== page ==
Many hospitals and healthcare facilities have come face-to-face with the reality that factors largely out of their control, like insurance reimbursement and government funding, will ultimately determine whether they survive—perhaps in a different form with a new owner or in a downsized facility—or shut down.
This environment creates huge challenges for chief executive officers to stay one step ahead of the executioner, as the current situation only offers the dark promise of higher operating costs and dwindling margins.
To CEOs, it can seem like a never relenting recurrence of Nightmare on Elm Street, as many healthcare leaders are kept up at night by the impending threat of:
These and other environmental trends are impacting the hospital industry as never before. While healthcare nationally continues to grow in dollar value and as a percentage of GDP (from 8.8% in 1980 to 16.1% in 2007), the hospital share of the national healthcare budget has dropped precipitously. In 1980, for every $100 spent on healthcare, over $41 was spent on hospital services. In 2007, that number dropped to $29. This ongoing trend will only result in continuing revenue pressure on hospitals at a time when demands for capital have never been greater--resulting in a "capital shortfall" where use far exceeds available resources.
Over the next few years, hospital industry experts expect a period of prolonged difficulty, characterized by increased revenue uncertainty and cost pressures, reduced access to capital, and a continued erosion of public and political support. Coupled with the ongoing operational challenges of aging physical plants and equipment, as well as the environmental challenges mentioned earlier, there is growing concern for the health of the industry and its long-term ability to meet the needs of the communities it serves—especially the poor and underserved.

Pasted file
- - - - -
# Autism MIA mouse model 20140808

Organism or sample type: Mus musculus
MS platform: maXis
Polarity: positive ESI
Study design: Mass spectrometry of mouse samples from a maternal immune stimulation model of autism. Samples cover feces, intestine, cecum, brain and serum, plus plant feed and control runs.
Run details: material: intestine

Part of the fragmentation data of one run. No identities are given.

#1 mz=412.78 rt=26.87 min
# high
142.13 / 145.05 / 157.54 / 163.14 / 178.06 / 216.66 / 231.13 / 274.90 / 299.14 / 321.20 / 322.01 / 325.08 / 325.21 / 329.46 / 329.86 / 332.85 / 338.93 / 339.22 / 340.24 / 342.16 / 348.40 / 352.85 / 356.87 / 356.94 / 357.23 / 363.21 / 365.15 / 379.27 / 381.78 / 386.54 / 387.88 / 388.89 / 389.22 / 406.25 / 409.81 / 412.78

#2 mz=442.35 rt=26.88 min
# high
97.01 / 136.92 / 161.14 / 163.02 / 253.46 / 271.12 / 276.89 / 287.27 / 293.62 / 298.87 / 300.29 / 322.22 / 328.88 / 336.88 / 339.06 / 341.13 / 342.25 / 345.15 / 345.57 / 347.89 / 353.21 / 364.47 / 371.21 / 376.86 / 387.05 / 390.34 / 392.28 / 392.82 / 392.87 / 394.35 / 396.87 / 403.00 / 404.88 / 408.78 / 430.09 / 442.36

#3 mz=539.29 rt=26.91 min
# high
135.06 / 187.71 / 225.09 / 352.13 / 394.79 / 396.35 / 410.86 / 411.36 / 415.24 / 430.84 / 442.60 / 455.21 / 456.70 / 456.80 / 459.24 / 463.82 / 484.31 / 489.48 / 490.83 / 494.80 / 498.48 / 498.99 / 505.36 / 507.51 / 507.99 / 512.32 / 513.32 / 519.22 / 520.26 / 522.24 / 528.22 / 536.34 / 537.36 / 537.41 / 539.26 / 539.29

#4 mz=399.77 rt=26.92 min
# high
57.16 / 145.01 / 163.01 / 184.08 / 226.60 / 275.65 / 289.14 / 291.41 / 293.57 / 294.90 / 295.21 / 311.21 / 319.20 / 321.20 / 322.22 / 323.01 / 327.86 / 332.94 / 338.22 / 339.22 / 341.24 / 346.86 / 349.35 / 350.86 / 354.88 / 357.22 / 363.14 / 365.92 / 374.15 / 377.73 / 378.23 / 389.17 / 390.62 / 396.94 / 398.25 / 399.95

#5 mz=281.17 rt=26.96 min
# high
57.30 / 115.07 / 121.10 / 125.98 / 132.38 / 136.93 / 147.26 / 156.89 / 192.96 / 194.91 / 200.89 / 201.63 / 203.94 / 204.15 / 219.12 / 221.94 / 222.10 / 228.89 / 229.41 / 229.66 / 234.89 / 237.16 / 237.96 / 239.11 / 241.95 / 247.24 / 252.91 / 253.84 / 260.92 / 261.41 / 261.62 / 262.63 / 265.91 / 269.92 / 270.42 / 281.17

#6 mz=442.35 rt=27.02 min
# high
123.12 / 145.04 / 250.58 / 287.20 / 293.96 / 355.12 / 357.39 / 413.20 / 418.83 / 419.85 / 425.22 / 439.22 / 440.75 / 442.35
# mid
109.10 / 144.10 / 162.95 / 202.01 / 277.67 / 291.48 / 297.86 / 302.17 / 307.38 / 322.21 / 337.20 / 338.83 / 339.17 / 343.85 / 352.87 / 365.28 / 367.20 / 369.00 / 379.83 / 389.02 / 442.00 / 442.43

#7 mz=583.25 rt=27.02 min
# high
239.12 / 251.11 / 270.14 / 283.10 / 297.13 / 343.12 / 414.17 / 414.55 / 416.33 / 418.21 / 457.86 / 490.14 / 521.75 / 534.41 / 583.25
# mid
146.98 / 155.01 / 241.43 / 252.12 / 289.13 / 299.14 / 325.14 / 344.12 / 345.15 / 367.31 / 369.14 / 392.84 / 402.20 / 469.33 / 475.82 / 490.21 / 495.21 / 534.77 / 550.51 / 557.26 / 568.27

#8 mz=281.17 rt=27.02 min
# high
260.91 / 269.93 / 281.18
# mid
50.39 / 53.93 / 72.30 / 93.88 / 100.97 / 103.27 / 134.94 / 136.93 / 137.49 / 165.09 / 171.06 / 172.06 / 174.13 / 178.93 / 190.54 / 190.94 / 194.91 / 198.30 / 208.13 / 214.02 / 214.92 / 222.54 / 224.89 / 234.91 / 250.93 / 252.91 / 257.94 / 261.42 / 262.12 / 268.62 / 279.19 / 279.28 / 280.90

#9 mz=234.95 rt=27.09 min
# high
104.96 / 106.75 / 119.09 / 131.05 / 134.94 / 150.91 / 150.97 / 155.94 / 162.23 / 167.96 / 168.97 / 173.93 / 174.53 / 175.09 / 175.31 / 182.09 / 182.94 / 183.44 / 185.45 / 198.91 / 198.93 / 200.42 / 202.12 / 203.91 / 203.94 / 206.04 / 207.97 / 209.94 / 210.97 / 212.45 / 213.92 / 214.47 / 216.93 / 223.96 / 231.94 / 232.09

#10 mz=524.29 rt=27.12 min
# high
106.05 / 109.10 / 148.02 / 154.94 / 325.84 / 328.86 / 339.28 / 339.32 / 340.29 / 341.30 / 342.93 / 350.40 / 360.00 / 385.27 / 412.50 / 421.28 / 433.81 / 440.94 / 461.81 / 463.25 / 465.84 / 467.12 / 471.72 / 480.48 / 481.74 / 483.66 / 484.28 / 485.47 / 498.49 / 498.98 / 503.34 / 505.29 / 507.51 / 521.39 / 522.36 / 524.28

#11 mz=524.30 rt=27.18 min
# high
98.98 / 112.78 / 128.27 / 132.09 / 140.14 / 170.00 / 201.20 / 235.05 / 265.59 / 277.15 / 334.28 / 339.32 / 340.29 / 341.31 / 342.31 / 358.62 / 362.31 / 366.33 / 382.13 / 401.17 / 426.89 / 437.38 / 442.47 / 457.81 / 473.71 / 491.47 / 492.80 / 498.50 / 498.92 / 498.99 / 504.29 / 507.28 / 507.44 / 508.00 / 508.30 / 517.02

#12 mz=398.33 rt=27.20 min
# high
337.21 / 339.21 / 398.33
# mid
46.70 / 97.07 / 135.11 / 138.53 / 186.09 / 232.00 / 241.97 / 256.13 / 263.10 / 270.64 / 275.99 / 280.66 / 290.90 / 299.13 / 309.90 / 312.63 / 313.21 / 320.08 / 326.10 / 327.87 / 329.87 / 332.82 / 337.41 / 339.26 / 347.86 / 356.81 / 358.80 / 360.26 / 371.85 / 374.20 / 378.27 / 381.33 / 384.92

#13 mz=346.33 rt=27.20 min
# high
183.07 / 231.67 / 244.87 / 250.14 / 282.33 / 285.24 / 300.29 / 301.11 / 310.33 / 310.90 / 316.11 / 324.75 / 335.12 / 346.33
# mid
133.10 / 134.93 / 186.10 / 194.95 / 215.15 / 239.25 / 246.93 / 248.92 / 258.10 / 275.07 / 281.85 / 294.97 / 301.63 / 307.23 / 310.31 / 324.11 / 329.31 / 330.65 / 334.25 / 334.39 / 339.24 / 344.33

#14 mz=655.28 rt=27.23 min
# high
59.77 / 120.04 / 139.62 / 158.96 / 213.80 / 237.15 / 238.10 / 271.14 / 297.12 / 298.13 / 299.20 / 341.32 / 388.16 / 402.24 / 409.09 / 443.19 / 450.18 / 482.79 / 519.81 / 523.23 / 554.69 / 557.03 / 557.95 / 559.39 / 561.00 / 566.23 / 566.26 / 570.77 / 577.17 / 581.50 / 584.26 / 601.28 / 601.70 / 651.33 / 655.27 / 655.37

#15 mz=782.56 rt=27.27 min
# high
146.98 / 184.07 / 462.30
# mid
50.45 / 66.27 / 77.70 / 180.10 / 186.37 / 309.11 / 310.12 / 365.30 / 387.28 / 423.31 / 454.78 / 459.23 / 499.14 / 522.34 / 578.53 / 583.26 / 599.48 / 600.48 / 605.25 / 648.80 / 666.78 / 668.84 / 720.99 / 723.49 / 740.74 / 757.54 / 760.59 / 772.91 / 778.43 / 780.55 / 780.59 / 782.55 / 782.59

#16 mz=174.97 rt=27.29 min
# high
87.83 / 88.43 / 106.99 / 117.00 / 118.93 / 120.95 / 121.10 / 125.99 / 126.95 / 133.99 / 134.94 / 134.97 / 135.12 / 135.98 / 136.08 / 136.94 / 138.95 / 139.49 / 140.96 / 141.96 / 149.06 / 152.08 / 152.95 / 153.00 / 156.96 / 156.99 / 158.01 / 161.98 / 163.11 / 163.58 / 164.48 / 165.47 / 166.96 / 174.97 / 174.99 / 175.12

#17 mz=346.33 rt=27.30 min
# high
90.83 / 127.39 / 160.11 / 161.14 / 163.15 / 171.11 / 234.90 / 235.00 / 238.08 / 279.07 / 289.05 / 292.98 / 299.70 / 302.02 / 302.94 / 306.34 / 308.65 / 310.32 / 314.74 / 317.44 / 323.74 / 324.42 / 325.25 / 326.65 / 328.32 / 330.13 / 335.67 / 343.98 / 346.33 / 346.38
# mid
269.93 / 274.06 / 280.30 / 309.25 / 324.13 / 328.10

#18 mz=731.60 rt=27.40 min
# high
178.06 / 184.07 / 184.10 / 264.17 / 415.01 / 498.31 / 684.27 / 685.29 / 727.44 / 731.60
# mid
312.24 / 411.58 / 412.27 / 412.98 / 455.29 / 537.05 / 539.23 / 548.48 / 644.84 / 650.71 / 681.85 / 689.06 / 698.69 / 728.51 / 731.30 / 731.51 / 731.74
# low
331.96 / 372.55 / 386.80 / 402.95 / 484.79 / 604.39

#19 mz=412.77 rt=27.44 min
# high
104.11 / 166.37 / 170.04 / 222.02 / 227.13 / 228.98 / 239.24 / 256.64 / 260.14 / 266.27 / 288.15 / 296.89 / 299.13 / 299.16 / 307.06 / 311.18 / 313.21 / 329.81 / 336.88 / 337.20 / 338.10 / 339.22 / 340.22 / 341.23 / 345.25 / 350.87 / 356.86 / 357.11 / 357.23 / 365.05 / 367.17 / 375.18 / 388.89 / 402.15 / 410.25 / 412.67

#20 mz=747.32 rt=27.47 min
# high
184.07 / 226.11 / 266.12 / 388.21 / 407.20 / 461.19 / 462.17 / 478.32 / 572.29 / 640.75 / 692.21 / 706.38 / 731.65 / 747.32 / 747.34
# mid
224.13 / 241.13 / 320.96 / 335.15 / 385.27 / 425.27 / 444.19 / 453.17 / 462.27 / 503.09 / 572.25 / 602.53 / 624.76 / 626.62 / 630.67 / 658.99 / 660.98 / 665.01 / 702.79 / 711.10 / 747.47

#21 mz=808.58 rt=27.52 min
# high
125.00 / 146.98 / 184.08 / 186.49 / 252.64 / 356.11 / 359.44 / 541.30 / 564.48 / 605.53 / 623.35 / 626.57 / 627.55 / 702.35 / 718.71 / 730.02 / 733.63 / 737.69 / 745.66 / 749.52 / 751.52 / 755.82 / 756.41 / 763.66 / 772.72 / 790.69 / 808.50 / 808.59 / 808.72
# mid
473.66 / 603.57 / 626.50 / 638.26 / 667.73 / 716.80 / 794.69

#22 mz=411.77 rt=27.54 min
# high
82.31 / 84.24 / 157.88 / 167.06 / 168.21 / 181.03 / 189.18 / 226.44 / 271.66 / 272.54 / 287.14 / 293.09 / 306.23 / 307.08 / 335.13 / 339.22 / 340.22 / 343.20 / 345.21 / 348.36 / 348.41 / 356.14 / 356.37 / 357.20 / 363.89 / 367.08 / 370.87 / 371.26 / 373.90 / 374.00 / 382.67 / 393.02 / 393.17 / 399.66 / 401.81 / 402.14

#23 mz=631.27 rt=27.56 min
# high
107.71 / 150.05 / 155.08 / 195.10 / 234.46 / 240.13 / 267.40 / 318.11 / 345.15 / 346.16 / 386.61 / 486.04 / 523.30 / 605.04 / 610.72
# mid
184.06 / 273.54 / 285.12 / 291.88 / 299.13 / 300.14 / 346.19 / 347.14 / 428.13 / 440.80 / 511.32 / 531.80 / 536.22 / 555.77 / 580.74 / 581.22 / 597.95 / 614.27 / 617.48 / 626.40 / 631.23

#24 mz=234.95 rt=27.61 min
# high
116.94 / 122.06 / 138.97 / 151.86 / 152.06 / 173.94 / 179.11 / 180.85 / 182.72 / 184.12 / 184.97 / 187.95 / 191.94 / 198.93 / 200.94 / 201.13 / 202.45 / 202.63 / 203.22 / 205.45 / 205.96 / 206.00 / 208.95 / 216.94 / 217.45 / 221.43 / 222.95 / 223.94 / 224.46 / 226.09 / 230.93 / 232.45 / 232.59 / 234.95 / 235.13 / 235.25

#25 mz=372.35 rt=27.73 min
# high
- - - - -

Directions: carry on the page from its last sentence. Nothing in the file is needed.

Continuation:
A Movement towards 'Deeper Waters'
Within the last few months several major healthcare facilities located on the eastern seaboard, ranging from nonprofit acute-care hospitals to imaging centers to nursing homes, have filed for Chapter 11 bankruptcy protection. Simply put, they ran out of cash. Decreased reimbursement and rising costs, with an overabundance of indigent care, aging facilities, and expensive technology, are responsible for this deteriorating trend, with indications that more bankruptcies loom on the horizon.
Increased Chapter 11 filings will likely become a common occurrence in states like New York, New Jersey, California, Florida, Michigan, Texas and Hawaii, which have high healthcare delivery costs and declining economies. In addition, the advent of the "Federal Initiatives Deficit Reduction Act of 2005," created to establish a Medicaid Integrity program, will have a large impact on imaging centers because the federal government has lowered its reimbursement to them, which threatens their operating margins and future stability. It also appears that the government feels some states have an overabundance of healthcare facilities and only the strong will survive. Organizations will need to have a lean operating expense and a continued commitment to generating marketing referrals and getting their new business bill out and collecting on it.
As a result of all of the above considerations, I see the following sectors under attack:
Other Likely Scenarios
It's not all gloom and doom. I also believe that:
It's going to be a turbulent time for the healthcare sector. Only the savviest healthcare leaders will weather the storm unscathed.